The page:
The Latest from the Front Lines of Literature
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Writers and editors on craft, publishing, reception, and more...
Writers in Conversation, Editors and Authors in Conversation, and more...
In so far as there is an image of Berryman that exists in the public imagination, these clips are its embodiment: the poet’s beard is fulsome and his spectacles are large, black, and thickly-framed; he is wearing what might be a shoulder-padded overcoat. Berryman’s delivery is stilted, almost unnervingly so: his speech is alternately halting and rushed; he gestures extravagantly; his head bobs and weaves. Berryman “was drunk during filming, as the attentive viewer may notice,” runs the quippy description under the video, and sure, he was probably that too. More than drunk, though, he looks pained. Each word seems to come from a great distance, to emerge only after a violent struggle.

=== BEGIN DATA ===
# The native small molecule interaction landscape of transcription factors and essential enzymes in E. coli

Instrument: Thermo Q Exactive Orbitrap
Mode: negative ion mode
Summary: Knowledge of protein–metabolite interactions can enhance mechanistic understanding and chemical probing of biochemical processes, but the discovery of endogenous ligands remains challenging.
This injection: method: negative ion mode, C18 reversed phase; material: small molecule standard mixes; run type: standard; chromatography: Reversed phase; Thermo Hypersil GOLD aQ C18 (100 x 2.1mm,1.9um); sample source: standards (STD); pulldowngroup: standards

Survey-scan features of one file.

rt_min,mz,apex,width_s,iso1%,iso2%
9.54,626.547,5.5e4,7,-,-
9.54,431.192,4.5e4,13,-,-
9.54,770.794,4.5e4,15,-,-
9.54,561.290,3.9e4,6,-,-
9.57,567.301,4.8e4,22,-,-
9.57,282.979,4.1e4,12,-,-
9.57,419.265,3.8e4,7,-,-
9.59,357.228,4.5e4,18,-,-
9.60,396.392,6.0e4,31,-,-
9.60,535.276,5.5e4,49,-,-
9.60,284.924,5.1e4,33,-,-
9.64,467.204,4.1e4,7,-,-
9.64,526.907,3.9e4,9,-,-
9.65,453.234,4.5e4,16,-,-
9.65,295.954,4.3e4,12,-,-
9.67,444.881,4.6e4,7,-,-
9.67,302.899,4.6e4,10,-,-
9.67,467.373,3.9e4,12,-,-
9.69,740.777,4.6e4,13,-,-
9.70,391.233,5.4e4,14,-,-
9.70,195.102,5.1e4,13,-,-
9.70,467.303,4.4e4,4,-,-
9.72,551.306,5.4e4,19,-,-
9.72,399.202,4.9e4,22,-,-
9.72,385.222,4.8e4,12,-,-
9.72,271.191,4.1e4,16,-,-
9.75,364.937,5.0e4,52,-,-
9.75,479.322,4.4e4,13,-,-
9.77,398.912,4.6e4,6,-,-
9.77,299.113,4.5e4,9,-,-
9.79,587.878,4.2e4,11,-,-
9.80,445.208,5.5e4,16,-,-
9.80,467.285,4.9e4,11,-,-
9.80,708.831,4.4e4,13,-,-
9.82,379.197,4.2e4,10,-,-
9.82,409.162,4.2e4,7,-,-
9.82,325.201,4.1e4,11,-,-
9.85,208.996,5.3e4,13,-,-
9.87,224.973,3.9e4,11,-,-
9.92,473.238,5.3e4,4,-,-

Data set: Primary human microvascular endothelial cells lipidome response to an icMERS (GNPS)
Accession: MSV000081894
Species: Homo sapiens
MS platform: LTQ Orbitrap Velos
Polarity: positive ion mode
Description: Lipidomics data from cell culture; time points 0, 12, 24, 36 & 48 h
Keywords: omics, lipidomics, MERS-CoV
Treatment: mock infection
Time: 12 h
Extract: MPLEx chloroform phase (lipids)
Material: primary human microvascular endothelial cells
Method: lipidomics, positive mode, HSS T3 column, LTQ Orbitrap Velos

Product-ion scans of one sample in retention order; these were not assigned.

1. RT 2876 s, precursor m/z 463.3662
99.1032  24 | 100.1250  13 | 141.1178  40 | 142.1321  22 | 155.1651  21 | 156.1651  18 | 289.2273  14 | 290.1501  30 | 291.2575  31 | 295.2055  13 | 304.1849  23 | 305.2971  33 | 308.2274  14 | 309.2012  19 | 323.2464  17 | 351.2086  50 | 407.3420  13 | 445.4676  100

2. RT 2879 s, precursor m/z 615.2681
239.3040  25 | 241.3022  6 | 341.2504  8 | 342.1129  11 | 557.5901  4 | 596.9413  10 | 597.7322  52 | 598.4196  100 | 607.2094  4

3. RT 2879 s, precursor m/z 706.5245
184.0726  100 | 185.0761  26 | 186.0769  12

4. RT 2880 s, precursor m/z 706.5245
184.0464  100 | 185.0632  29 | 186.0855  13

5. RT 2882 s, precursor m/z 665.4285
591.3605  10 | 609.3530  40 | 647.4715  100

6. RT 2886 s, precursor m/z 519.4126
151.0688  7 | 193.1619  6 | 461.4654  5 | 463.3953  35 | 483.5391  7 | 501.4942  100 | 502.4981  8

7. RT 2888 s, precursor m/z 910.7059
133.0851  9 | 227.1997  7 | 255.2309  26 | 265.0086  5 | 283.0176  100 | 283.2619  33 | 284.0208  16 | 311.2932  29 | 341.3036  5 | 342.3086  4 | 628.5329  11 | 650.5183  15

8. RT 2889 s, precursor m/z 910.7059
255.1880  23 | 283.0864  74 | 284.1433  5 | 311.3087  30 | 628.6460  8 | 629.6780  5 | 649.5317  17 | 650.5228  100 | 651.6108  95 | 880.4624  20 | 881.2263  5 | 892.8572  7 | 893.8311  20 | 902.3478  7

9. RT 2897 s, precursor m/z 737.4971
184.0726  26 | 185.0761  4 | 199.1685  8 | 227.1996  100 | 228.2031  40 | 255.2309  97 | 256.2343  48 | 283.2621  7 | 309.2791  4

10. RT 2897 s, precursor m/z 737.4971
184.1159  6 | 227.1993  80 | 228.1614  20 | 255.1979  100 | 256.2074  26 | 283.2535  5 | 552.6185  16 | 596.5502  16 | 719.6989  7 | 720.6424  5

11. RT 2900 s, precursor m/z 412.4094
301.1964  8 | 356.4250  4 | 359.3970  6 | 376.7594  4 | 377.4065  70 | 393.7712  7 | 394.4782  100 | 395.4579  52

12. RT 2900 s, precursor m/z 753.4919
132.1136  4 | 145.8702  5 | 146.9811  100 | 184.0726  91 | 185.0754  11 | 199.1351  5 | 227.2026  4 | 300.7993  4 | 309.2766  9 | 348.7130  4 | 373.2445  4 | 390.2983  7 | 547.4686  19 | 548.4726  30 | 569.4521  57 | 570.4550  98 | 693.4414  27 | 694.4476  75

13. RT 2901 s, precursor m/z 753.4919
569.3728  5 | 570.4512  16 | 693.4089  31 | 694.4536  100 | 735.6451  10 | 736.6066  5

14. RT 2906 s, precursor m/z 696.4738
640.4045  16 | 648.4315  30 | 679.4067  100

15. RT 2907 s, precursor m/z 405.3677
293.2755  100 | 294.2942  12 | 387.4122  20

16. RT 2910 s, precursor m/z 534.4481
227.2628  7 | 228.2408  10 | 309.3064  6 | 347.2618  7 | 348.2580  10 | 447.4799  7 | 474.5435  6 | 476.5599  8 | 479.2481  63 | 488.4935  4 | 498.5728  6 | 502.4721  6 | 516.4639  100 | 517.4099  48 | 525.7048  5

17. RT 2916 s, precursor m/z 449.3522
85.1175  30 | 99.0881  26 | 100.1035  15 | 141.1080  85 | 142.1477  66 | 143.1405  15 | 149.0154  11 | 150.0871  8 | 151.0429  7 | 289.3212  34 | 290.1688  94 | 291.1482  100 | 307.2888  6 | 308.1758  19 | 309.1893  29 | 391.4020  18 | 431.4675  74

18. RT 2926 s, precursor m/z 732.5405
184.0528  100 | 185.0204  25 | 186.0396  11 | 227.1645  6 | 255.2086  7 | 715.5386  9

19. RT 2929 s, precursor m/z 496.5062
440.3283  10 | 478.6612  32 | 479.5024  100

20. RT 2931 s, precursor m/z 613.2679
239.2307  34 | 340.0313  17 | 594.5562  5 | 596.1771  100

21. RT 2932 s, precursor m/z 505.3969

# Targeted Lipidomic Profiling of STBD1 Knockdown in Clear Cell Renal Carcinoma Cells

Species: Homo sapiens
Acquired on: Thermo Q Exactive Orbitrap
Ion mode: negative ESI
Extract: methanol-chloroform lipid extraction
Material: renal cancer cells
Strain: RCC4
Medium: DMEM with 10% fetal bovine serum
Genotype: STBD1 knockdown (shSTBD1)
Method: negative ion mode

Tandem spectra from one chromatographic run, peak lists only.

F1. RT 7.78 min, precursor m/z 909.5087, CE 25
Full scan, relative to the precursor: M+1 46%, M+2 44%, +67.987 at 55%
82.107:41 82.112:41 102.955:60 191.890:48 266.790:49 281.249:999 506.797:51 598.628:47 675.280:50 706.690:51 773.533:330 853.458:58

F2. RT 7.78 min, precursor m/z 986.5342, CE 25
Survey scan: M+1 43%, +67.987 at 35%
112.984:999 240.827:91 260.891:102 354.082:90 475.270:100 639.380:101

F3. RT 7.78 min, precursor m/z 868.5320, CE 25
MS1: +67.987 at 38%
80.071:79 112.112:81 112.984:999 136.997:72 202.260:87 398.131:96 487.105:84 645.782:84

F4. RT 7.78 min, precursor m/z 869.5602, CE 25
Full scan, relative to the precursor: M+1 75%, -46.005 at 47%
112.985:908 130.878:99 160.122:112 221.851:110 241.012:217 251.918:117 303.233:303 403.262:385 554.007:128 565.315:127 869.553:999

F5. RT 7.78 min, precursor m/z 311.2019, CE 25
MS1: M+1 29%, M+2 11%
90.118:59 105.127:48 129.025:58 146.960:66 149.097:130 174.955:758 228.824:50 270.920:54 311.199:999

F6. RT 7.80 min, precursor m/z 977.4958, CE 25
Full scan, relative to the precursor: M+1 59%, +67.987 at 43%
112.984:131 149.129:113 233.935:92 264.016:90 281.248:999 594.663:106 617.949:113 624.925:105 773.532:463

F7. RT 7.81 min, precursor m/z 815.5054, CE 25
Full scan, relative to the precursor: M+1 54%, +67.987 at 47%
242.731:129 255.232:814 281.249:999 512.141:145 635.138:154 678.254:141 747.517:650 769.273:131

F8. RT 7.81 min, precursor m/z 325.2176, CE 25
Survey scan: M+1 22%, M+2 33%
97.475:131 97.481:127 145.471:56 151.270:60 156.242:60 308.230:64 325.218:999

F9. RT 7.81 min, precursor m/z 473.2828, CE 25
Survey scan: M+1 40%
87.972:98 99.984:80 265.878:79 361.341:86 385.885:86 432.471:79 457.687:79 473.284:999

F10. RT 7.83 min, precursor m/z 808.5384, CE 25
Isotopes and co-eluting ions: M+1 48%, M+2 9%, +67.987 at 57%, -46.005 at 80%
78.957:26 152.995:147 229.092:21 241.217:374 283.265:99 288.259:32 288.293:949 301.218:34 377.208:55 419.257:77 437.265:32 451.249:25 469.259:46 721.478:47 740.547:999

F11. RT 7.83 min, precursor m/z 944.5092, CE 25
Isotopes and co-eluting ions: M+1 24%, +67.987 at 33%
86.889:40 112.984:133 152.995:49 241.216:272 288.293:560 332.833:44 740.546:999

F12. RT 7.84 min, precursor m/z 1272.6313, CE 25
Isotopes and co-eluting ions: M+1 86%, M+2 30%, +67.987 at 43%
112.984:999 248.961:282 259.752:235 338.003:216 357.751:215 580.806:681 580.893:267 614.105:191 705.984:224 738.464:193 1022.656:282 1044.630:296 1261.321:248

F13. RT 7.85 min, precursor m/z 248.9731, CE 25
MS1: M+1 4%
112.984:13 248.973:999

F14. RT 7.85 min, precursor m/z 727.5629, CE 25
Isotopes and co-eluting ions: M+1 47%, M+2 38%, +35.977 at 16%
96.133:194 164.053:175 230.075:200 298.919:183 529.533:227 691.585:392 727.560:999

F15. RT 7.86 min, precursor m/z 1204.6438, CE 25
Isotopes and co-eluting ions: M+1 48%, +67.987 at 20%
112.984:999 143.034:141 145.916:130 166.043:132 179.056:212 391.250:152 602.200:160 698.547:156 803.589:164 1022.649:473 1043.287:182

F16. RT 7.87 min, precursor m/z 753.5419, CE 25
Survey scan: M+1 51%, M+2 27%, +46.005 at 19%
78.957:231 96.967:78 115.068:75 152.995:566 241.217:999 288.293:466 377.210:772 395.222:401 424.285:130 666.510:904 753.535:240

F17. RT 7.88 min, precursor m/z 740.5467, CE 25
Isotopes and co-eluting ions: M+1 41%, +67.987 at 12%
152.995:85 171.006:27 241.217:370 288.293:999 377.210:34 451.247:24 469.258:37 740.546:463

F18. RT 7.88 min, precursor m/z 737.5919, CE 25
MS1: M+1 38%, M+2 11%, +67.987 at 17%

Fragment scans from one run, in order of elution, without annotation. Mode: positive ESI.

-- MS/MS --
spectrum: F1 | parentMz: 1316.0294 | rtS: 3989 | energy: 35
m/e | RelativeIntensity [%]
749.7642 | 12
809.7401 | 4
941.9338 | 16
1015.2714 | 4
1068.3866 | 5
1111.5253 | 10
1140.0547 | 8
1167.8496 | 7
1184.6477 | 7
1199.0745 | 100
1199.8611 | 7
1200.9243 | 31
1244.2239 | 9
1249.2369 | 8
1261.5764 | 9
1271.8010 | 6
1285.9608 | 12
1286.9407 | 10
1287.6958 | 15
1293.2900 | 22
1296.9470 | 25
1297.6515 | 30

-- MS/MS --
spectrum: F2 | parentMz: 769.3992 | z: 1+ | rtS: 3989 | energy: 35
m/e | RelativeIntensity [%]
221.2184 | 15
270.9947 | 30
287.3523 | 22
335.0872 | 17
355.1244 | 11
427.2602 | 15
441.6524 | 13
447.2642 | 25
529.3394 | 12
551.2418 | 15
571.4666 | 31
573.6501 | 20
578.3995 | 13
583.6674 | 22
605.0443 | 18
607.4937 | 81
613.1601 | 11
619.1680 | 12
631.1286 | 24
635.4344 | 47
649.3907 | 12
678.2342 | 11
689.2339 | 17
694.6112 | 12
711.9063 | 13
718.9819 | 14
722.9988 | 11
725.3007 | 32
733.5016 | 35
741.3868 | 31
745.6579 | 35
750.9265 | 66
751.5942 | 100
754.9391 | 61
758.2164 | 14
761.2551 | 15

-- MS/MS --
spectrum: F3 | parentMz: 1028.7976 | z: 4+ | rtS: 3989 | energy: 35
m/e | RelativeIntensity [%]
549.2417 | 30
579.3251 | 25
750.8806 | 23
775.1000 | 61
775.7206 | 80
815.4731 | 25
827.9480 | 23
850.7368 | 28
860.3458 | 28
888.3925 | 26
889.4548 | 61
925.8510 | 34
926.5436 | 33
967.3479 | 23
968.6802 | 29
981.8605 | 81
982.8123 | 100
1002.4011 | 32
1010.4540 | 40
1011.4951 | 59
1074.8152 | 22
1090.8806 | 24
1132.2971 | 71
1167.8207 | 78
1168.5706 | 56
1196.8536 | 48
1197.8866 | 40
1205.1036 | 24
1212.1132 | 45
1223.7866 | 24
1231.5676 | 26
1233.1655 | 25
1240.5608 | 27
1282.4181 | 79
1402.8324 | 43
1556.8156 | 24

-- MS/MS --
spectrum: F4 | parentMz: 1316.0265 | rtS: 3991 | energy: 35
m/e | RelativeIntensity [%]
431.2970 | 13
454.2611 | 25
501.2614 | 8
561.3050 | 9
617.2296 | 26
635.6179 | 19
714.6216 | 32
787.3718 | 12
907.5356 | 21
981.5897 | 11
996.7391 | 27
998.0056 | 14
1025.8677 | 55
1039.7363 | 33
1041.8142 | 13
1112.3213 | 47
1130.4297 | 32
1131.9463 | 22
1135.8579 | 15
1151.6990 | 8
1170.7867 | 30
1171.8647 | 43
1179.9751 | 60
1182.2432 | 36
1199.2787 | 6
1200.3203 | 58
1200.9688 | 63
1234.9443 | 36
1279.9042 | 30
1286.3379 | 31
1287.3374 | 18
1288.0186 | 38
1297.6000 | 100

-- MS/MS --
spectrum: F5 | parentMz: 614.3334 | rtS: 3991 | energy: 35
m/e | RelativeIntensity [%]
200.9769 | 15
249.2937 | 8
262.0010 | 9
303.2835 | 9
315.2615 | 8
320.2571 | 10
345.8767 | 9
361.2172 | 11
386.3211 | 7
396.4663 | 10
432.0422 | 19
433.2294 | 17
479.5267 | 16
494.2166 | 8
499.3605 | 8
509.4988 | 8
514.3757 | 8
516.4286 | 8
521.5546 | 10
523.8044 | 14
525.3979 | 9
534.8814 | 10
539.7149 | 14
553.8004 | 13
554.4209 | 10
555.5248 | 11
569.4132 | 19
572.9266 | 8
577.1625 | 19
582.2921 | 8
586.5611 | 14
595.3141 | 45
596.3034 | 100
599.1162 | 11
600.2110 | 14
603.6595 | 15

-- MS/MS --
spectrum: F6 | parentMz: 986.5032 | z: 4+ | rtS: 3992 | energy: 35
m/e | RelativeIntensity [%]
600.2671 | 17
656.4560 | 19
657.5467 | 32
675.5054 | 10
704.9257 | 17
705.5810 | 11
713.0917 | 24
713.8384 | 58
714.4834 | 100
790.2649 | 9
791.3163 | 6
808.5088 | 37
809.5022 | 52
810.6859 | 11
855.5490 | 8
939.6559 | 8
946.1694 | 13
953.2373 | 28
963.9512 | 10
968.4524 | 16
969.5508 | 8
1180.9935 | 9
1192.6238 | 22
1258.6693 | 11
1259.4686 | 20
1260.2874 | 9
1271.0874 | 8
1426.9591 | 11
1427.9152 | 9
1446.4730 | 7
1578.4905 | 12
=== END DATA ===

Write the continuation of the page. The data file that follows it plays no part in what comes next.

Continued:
In an office about one hundred feet above the mine opening, Carlos Pinilla, the hard-driving general manager, hears the thunder crack and his first thought is: But they’re not supposed to be blasting today. He concludes that it’s probably another collapse of rock inside the Pit, which is nothing to be worried about. But the sound of rolling thunder doesn’t stop. His phone rings, and the voice on the line says, “Step out your door and look at the mine entrance.” Pinilla walks into the midday sun and sees a billowing cloud of dust bigger than any he’s seen before.
We’ve rounded up some of the best of what our authors have been doing, reading, and thinking this week.